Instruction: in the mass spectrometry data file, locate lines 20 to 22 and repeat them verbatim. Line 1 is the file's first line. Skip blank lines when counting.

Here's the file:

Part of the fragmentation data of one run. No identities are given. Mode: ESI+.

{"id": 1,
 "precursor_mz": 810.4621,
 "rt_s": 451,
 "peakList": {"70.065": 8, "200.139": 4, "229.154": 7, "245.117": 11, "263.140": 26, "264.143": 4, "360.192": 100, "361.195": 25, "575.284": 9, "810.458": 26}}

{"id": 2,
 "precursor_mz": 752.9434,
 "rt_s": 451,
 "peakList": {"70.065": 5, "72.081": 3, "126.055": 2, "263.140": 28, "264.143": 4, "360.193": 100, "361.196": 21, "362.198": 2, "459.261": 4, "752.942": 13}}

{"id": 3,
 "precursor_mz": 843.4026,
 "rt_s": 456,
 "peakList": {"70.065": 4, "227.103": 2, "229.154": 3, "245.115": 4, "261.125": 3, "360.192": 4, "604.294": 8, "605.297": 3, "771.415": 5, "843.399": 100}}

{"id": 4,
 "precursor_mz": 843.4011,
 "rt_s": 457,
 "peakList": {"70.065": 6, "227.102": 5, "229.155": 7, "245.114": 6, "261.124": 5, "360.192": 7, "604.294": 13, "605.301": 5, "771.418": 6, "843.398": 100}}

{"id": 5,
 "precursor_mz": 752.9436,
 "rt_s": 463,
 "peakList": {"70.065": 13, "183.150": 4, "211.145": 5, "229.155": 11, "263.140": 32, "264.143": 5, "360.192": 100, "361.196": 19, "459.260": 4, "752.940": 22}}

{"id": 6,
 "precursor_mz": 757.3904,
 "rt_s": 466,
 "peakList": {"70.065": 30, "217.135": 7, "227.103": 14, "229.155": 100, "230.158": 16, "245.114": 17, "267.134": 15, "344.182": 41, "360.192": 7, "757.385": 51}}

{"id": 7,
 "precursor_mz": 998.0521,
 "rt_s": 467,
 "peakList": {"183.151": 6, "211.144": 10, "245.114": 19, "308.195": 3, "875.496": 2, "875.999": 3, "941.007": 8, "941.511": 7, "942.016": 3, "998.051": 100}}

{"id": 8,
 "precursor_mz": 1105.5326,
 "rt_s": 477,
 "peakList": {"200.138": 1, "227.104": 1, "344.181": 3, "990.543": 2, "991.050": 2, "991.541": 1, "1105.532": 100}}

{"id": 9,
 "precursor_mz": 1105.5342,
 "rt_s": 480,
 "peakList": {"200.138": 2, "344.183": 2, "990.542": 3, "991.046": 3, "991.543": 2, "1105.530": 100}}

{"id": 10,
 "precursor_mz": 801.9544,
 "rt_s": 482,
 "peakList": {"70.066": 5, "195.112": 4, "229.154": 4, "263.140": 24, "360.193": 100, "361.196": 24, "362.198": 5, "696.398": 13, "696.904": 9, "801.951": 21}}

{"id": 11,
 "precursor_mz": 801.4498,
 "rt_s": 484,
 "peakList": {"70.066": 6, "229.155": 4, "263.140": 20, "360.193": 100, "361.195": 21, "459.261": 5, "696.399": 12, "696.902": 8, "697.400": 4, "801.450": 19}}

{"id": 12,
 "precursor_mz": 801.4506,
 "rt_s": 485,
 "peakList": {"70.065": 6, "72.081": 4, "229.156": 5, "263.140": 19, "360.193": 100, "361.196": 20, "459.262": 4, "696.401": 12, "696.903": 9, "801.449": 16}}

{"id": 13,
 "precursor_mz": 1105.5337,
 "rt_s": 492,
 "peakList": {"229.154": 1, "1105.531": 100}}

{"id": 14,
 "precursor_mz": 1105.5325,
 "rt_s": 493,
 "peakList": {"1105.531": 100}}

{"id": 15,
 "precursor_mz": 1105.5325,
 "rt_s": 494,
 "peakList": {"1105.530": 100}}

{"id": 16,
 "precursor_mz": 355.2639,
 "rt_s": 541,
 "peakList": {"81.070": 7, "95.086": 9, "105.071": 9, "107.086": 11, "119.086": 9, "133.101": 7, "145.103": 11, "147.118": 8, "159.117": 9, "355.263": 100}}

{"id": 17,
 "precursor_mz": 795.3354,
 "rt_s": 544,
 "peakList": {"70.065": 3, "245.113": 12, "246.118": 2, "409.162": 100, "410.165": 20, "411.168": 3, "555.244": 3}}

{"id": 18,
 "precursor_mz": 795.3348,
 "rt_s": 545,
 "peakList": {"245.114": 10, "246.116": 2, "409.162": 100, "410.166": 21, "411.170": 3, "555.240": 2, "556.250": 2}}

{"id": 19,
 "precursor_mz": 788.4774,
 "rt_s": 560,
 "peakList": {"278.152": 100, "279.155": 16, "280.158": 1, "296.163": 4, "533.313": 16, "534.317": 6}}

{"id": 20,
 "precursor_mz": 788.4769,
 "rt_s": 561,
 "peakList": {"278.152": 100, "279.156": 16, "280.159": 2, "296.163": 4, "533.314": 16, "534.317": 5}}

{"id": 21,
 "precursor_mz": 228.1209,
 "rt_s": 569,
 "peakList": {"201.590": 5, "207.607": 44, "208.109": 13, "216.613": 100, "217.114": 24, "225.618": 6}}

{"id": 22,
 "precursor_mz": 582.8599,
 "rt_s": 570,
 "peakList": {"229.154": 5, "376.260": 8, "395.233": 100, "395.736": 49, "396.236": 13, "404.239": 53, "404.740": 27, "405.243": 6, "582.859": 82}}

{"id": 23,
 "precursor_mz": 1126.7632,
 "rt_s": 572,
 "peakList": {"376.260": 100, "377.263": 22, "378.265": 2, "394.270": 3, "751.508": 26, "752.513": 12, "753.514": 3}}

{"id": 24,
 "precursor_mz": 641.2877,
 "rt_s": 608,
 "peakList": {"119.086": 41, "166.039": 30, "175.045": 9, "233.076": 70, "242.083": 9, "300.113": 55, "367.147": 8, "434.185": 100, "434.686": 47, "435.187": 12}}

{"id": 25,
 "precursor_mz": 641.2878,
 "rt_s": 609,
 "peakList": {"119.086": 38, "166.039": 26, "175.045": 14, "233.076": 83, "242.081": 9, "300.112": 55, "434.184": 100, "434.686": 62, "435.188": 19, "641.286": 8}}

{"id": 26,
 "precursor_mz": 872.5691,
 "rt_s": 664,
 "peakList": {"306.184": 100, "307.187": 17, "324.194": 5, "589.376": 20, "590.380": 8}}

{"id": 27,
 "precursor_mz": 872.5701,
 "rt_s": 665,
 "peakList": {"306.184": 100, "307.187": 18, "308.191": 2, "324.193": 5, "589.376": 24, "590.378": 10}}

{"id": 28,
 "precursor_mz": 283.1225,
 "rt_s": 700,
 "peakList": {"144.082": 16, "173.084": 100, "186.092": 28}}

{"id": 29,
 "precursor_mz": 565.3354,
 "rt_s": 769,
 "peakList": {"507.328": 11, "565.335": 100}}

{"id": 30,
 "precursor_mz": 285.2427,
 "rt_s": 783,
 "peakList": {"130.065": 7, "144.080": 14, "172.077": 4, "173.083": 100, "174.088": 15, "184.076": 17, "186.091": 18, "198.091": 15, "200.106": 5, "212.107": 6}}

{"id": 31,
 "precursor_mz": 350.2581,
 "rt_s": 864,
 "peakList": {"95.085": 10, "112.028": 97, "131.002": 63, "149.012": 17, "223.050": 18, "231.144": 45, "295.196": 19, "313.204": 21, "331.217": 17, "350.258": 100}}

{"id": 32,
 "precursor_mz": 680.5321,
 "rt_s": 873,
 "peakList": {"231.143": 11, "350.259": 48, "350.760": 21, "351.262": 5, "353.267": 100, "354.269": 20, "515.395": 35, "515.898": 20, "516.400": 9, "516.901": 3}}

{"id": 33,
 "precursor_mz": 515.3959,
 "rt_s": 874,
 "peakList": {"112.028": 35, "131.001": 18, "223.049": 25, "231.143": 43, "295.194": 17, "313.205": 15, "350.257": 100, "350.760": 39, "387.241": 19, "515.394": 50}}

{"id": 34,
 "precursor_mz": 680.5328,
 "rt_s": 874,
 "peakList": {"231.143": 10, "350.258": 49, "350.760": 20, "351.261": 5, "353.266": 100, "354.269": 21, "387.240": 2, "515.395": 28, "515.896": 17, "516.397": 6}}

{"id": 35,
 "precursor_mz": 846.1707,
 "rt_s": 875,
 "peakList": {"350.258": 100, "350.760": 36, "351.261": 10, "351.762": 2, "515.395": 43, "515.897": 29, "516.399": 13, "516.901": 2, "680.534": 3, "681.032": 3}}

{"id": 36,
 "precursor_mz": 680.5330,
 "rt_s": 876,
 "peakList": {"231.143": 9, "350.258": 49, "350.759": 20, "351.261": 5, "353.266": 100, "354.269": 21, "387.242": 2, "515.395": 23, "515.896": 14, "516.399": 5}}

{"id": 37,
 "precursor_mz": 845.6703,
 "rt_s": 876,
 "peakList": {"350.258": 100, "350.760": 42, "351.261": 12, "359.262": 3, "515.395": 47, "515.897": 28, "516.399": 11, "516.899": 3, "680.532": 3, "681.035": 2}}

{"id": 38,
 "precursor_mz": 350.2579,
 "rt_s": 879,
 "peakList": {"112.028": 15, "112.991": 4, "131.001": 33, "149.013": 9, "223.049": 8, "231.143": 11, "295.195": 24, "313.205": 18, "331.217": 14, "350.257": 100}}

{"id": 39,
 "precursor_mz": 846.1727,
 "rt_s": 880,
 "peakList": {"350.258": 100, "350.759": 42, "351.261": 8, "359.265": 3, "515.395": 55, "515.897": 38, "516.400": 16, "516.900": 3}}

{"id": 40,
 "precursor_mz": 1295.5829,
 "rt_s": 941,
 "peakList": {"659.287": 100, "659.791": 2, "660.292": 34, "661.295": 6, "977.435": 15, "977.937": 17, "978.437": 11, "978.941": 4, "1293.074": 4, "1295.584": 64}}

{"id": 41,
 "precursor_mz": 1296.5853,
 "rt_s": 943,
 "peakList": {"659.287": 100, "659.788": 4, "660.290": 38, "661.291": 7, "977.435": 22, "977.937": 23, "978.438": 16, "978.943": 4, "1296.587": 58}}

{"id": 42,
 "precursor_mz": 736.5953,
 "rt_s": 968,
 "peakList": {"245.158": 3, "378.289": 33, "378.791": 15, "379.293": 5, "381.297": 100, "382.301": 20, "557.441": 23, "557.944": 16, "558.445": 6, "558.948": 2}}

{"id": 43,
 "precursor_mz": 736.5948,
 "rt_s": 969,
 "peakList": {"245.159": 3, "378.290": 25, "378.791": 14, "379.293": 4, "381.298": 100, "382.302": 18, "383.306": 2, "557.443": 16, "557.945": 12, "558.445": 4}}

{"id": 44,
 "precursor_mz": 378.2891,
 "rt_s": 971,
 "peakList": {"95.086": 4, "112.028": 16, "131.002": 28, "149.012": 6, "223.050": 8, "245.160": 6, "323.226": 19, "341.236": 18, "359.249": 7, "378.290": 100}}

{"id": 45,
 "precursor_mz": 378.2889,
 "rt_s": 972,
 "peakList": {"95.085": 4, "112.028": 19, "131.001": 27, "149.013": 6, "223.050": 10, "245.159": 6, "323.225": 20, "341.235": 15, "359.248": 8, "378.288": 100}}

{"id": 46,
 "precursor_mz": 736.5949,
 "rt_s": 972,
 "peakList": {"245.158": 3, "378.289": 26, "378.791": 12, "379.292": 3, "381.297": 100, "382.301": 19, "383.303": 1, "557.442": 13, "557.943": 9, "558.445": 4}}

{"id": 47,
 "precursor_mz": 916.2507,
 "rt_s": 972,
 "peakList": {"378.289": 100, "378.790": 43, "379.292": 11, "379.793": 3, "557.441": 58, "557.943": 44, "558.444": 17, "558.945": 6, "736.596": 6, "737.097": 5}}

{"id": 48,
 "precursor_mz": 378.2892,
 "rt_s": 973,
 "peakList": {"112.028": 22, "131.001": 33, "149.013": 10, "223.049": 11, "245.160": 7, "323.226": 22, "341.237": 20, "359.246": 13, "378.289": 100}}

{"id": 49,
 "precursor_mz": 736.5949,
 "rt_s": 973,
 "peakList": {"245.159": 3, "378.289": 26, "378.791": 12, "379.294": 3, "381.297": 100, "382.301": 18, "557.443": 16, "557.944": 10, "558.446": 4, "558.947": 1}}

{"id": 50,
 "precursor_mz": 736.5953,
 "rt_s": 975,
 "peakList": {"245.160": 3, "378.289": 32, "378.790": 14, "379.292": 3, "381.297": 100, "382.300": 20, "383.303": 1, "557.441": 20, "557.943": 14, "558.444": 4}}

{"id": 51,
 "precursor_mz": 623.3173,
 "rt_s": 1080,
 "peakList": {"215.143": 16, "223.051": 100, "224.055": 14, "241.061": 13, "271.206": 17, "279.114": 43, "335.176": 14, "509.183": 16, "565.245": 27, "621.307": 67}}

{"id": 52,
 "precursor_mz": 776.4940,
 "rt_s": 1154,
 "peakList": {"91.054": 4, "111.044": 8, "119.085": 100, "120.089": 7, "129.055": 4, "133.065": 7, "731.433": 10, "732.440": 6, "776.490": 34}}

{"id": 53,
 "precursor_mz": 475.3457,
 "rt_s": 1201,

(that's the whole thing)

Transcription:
 "rt_s": 463,
 "peakList": {"70.065": 13, "183.150": 4, "211.145": 5, "229.155": 11, "263.140": 32, "264.143": 5, "360.192": 100, "361.196": 19, "459.260": 4, "752.940": 22}}

{"id": 6,